Diaz Reus Blunts Criminal Sentence for Taiwanese Businessman’s OFAC Violation

by admin on August 31, 2010

Diaz, Reus & Targ, LLP Successfully Blunts Criminal Sentence For Taiwanese Businessman’s OFAC Violation

(U.S. District Court Southern District of Florida – Case Number 10-20246-CR-Jordan)

On Friday, August 27, Taiwanese businessman Yi-Lan “Kevin” Chen was sentenced to 3 1/2 years in federal prison by U.S. District Court Judge Adalberto Jordan, successfully avoiding a severe sentence for his role in the sale of “dual purpose” electronics to Iran in violation of U.S. laws and Office of Foreign Assets Control (OFAC) regulations.

Chen, 40, had faced up to 20 years on each of three charges after he was arrested in February in Guam for his involvement in a shipment to Iran of some 8,500 glass-to-metal seals and 120 military-grade connectors. U.S. Commerce Department investigators said Chen had arranged at least 30 banned shipments to Iran since 2007, falsely telling U.S.-based suppliers that the goods were destined for Hong Kong or Taiwan.

Chen’s attorney, Robert Targ of Diaz Reus & Targ, said: “Kevin allowed himself to be drawn into this scheme that ran counter to his otherwise exemplary life as a businessman.”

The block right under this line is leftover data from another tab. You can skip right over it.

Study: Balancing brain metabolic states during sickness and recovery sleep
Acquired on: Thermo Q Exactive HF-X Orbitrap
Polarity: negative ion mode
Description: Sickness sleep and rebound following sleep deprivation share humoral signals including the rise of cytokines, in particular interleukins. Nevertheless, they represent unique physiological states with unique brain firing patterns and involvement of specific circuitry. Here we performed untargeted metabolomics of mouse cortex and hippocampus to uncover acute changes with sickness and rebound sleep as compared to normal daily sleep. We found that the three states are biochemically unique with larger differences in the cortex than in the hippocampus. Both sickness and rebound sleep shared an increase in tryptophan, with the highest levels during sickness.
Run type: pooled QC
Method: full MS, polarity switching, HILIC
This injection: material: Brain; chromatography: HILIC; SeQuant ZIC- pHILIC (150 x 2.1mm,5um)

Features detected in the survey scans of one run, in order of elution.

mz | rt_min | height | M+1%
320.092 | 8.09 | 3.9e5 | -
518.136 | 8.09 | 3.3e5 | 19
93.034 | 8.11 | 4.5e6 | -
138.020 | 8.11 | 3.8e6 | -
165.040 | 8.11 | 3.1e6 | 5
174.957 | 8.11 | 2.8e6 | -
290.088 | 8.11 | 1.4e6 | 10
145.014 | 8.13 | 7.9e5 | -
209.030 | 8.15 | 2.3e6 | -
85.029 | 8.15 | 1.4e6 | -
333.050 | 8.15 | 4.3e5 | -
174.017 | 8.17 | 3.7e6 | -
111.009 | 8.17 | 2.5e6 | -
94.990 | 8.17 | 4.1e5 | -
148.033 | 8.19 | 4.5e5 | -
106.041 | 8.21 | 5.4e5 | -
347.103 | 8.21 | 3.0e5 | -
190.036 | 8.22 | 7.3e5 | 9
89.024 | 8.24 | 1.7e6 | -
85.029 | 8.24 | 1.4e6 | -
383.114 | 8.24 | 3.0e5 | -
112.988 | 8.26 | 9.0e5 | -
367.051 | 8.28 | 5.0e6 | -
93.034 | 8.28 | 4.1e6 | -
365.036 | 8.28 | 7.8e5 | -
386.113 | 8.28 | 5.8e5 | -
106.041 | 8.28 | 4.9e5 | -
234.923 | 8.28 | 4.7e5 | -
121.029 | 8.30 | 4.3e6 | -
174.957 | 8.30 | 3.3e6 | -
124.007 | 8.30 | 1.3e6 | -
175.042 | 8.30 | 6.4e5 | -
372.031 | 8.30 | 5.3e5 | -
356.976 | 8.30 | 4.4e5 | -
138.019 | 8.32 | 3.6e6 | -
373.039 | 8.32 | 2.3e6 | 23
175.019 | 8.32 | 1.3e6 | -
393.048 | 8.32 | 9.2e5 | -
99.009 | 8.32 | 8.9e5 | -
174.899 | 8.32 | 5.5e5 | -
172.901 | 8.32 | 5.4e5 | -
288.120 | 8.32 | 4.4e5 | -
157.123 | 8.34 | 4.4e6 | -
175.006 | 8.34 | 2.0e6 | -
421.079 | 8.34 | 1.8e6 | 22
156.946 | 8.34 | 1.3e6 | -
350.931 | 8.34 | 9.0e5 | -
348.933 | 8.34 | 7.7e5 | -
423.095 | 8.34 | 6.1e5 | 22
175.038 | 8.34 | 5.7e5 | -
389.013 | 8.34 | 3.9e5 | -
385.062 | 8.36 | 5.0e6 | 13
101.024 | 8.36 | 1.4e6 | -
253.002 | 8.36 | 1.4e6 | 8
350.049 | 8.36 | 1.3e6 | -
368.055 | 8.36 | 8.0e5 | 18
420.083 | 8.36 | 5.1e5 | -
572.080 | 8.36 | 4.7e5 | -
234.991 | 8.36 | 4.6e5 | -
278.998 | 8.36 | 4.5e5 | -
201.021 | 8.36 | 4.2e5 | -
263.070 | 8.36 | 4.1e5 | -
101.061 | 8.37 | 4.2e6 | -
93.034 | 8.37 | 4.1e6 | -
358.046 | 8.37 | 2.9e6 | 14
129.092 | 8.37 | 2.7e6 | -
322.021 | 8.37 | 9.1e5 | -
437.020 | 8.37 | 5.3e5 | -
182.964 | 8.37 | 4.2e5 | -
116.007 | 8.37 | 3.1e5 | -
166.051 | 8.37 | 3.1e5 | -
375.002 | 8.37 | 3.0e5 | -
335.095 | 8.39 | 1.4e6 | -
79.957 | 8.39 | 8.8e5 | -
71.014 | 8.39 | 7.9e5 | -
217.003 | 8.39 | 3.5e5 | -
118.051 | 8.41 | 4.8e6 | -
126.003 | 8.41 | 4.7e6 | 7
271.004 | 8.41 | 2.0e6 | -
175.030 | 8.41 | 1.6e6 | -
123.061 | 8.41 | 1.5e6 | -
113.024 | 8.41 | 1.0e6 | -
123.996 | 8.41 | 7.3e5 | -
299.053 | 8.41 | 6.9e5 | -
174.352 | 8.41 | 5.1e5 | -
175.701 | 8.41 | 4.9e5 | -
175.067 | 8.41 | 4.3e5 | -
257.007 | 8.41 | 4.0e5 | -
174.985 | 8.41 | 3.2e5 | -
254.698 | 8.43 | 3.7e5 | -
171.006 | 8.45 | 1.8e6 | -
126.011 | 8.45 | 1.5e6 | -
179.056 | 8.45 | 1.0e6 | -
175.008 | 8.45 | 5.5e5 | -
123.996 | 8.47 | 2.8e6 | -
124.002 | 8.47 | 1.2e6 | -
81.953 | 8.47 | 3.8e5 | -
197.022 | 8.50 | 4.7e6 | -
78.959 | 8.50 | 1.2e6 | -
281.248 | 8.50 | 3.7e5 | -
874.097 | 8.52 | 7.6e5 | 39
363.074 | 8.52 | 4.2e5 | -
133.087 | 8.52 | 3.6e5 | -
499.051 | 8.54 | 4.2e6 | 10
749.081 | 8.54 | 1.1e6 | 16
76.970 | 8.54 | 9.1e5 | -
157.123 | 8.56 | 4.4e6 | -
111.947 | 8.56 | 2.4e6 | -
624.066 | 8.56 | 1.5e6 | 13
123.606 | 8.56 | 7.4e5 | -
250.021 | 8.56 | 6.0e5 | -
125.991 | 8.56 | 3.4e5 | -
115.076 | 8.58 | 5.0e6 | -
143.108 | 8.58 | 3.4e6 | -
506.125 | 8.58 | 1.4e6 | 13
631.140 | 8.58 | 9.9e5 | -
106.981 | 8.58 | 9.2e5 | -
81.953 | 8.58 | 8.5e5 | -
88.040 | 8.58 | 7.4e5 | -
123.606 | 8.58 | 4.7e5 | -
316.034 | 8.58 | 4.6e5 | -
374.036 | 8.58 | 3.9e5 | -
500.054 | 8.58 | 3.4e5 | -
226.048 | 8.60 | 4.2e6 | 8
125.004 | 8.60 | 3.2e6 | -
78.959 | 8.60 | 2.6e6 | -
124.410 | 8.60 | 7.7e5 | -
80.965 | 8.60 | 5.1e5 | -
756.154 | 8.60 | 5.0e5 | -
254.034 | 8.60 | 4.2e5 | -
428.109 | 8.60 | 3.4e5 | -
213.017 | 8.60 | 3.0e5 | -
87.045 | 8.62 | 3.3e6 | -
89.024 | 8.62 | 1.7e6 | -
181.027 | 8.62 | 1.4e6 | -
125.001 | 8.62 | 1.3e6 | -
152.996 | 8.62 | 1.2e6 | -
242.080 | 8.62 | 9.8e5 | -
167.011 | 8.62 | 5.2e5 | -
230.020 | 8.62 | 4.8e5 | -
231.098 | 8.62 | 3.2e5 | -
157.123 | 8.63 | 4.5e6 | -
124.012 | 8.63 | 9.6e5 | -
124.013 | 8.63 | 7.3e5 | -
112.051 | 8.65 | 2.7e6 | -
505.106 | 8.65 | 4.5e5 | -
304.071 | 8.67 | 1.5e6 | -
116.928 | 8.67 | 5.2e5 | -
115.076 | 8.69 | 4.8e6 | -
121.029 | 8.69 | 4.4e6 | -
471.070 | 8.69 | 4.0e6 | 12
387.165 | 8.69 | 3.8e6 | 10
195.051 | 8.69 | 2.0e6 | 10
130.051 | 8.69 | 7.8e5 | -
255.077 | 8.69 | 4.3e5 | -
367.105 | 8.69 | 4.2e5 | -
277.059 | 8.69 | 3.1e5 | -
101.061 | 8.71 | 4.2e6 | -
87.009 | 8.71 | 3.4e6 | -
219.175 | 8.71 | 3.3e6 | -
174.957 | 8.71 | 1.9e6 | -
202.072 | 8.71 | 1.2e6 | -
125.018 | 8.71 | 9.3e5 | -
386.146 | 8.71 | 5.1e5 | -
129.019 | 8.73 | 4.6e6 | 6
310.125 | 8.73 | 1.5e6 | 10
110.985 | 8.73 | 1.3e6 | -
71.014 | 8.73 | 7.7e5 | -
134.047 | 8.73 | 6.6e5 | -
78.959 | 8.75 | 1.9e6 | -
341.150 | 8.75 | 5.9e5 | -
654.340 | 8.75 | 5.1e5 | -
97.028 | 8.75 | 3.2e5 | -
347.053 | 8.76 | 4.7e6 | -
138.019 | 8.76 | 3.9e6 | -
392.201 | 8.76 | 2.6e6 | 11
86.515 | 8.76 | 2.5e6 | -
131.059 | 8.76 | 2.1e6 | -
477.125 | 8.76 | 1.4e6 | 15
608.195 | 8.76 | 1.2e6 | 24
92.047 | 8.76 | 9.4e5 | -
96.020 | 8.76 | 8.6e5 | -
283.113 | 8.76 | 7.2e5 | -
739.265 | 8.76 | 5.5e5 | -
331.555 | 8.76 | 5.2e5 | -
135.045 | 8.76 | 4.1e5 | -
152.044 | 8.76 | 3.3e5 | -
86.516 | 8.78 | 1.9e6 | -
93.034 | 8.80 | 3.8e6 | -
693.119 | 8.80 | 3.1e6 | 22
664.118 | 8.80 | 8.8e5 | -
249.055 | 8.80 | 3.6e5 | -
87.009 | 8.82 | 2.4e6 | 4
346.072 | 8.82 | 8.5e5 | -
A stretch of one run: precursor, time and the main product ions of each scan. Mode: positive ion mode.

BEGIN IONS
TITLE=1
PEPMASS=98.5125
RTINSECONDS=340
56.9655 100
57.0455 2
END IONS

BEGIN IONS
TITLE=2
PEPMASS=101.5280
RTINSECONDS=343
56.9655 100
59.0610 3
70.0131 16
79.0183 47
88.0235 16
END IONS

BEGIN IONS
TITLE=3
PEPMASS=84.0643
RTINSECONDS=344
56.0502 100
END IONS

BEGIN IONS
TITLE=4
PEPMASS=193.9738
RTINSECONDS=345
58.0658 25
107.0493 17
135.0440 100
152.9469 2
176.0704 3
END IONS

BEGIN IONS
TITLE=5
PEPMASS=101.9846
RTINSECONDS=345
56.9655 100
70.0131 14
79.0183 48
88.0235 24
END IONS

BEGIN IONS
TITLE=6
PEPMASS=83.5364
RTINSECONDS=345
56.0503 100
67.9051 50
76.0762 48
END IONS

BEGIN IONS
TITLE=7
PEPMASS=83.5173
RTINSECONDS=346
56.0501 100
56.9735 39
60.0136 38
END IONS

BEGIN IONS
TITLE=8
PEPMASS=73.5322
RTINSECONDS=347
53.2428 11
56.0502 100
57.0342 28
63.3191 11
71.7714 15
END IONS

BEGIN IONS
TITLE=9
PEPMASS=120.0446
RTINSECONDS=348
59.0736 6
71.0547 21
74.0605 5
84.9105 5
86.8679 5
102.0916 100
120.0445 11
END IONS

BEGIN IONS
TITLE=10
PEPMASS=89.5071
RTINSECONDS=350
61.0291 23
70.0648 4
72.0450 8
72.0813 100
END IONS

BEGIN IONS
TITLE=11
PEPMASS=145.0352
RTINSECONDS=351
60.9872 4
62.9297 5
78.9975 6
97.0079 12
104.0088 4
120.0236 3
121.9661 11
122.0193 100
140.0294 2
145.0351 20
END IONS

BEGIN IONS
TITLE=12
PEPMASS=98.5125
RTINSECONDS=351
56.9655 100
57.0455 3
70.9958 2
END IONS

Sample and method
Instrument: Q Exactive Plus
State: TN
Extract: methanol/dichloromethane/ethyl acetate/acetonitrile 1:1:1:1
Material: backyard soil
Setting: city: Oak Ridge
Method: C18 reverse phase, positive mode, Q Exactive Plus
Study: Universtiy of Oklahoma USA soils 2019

Judge Jordan agreed. “I don’t believe any longer sentence is necessary to protect society from criminal conduct in the future.”

Michael Diaz Jr., Managing Partner of the Miami-based, international law firm added: “We are both relieved and pleased that our hard work and efforts paid off and persuaded the District Court Judge and the U.S. Attorney’s Office that this was an isolated event driven largely by a fundamental misunderstanding by Chen, an Asian businessman engaged in international trade with Iran without knowing the real consequences of violating the trade embargo and U.S. OFAC regulations.”

“Although Mr. Chen’s case presents a unique set of circumstances, there are important lessons to be learned here. Businesses must be sensitive to the complex web of regulations governing international trade,” according to Mr. Diaz.

“Today, there are numerous criminal and civil penalties that can be assessed against both individual and organizational defendants for violating U.S. laws that have far-reaching effect. The need for a comprehensive compliance program that takes these complexities into account is critical.”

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